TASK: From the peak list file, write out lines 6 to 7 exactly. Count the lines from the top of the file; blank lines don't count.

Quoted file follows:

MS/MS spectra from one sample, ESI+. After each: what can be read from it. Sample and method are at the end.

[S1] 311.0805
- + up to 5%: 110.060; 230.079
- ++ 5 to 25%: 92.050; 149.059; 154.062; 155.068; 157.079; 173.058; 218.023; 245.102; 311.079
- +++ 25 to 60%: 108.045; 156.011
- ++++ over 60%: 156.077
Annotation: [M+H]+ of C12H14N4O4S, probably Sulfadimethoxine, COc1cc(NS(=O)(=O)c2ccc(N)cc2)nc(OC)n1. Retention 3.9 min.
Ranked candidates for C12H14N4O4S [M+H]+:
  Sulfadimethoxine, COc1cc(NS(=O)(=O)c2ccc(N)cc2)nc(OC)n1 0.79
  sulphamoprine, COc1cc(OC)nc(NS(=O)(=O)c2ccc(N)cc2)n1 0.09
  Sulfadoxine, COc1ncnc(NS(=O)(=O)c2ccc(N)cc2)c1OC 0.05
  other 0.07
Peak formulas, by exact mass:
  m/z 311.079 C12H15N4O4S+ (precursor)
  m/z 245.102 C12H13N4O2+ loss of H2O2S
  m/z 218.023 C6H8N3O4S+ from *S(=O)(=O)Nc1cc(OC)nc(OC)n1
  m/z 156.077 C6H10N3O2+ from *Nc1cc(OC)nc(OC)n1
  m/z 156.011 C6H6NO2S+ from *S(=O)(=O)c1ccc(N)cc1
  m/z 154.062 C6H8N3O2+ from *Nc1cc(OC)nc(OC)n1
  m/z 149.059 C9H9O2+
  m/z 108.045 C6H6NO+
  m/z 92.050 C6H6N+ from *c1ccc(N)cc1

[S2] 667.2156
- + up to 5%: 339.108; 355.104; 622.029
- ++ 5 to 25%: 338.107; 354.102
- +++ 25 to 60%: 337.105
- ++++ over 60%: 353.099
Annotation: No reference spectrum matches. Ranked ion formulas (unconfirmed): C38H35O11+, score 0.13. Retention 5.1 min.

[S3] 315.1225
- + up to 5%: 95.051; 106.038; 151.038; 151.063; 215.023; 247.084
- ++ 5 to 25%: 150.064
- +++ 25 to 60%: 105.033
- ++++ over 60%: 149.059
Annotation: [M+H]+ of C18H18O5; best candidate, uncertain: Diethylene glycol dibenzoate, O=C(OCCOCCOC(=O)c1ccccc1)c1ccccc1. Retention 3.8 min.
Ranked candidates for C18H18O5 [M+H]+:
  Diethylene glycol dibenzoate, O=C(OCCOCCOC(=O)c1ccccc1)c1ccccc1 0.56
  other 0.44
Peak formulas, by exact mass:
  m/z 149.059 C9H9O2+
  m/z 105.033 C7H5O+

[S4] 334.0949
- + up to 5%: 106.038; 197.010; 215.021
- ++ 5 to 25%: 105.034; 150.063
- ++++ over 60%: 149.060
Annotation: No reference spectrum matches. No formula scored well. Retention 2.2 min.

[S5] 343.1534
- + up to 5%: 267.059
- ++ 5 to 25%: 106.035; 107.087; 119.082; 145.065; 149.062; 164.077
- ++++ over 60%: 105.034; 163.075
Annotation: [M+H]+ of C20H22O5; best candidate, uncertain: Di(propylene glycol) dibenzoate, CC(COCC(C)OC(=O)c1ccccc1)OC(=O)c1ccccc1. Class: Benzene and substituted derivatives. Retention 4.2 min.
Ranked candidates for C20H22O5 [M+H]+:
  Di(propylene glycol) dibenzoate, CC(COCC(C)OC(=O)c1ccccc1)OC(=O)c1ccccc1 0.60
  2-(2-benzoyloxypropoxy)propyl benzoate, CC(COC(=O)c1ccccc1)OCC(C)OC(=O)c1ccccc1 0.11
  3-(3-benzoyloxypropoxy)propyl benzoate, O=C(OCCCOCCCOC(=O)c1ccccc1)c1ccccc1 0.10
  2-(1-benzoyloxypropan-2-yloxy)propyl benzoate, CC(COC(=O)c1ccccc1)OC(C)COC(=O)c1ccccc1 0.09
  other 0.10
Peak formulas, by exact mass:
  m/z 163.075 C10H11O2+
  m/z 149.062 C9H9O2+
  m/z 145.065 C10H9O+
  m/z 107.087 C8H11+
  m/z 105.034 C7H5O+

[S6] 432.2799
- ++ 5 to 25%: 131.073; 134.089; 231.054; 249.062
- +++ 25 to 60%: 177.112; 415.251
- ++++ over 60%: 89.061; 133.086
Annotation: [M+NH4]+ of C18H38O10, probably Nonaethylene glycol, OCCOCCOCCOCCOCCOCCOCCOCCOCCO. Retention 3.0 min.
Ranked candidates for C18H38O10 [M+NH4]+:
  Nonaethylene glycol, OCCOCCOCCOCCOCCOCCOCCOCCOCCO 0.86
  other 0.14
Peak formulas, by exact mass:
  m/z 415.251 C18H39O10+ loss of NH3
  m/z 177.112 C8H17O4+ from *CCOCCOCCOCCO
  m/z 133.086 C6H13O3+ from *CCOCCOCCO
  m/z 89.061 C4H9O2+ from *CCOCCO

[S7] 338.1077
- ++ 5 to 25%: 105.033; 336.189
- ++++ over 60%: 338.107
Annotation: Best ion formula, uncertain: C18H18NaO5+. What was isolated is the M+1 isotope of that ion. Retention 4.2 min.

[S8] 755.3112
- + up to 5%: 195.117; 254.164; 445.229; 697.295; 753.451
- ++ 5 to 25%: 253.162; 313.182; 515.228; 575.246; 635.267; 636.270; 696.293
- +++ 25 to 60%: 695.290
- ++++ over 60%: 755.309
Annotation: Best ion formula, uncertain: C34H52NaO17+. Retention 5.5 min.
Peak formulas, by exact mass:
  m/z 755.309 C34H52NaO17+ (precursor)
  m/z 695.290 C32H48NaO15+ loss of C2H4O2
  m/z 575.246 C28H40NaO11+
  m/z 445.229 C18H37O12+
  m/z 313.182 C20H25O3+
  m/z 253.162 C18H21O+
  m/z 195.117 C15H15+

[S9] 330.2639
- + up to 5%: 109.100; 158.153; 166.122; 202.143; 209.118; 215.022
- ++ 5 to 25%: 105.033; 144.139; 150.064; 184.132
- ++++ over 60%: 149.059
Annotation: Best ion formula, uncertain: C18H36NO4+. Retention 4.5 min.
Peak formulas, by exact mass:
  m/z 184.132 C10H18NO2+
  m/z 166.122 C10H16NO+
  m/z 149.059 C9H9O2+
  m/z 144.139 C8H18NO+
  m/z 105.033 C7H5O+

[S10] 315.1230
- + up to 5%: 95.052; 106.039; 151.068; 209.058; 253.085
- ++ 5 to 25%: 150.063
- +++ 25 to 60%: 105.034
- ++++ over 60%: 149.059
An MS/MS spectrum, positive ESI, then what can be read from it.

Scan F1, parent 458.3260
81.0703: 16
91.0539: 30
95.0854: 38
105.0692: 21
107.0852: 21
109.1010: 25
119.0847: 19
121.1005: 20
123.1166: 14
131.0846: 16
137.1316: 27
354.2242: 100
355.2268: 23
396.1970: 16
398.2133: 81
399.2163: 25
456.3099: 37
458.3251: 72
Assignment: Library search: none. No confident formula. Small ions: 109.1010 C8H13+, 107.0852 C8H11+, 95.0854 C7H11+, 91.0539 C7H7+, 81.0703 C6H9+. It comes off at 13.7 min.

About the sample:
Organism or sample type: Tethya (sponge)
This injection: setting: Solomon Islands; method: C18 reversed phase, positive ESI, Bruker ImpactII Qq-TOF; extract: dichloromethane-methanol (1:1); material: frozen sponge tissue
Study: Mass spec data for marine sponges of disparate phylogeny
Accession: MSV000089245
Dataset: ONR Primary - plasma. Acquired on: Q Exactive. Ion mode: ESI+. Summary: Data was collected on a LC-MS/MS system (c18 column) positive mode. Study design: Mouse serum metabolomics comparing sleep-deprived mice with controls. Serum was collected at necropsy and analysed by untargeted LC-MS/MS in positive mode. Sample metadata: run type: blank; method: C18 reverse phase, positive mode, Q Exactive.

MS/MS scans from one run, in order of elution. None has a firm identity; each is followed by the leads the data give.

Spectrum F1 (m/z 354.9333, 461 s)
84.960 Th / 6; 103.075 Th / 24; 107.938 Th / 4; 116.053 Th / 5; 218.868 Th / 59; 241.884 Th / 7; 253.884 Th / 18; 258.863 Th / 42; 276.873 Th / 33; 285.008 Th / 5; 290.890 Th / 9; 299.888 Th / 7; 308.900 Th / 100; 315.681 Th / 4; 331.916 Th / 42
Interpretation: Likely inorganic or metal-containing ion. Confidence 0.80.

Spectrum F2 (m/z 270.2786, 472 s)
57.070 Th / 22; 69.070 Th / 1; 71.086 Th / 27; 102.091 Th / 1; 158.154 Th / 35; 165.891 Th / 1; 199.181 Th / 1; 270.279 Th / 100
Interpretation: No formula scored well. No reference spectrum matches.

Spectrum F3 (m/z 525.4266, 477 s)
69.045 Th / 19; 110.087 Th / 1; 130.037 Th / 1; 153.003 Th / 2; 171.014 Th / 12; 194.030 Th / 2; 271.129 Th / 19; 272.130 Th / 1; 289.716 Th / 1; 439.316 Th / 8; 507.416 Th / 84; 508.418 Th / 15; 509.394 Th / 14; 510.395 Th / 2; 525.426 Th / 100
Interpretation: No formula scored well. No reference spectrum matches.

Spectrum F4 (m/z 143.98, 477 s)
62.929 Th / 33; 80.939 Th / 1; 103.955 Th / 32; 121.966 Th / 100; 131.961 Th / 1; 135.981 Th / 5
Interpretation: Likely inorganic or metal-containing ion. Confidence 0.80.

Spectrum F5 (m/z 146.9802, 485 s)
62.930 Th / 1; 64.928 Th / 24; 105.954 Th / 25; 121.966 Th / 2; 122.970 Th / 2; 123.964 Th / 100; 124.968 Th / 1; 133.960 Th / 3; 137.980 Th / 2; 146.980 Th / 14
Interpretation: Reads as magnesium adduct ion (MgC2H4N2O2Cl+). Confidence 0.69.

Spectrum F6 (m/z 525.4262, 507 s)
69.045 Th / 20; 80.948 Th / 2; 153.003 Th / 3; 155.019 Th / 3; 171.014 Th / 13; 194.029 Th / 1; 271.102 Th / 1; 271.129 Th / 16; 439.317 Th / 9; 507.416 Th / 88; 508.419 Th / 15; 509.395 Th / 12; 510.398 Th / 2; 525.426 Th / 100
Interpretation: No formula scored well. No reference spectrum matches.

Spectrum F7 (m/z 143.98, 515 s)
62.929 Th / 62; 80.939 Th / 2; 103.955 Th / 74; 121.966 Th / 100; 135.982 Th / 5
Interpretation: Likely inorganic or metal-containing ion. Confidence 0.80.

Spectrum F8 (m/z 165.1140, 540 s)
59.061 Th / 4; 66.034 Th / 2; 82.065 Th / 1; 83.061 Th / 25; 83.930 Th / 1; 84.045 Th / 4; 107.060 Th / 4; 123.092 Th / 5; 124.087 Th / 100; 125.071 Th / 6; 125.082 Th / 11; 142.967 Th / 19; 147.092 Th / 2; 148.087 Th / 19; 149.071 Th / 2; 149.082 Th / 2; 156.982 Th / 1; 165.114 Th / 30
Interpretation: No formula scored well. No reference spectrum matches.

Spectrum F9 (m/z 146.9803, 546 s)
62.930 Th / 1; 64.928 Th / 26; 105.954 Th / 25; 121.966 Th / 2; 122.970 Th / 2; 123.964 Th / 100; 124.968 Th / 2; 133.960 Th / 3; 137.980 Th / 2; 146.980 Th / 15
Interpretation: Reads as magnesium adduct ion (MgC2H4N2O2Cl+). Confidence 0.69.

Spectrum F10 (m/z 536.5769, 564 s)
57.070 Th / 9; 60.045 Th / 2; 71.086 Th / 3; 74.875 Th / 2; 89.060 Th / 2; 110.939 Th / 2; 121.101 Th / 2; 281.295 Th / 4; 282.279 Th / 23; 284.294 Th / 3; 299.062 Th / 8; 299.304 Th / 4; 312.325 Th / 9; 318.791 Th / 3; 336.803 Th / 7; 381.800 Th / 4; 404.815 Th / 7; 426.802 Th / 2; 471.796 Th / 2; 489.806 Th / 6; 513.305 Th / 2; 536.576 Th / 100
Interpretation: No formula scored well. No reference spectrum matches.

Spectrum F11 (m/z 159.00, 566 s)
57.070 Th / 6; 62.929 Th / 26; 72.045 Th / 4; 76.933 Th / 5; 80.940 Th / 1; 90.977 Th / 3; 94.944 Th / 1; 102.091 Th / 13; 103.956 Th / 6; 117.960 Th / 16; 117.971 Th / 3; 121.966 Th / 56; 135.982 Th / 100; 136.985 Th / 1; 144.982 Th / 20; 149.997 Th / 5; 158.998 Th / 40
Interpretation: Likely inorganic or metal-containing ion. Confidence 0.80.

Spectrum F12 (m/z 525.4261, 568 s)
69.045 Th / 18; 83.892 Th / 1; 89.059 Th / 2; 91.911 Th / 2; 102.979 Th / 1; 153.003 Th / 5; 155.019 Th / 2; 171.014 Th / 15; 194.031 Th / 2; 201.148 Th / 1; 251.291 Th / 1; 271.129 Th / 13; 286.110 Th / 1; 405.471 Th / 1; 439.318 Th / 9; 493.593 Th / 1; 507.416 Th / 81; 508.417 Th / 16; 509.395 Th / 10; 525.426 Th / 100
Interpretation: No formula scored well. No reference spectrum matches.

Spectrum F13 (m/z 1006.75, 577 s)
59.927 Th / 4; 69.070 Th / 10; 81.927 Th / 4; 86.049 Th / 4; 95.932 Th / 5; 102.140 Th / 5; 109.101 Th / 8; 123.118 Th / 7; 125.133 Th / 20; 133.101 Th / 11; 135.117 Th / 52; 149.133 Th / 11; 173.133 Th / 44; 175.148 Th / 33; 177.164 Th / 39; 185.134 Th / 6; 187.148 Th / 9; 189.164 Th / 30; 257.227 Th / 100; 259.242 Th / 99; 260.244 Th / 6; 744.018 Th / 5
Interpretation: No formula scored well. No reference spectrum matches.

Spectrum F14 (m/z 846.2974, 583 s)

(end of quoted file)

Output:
- ++++ over 60%: 156.077
Annotation: [M+H]+ of C12H14N4O4S, probably Sulfadimethoxine, COc1cc(NS(=O)(=O)c2ccc(N)cc2)nc(OC)n1. Retention 3.9 min.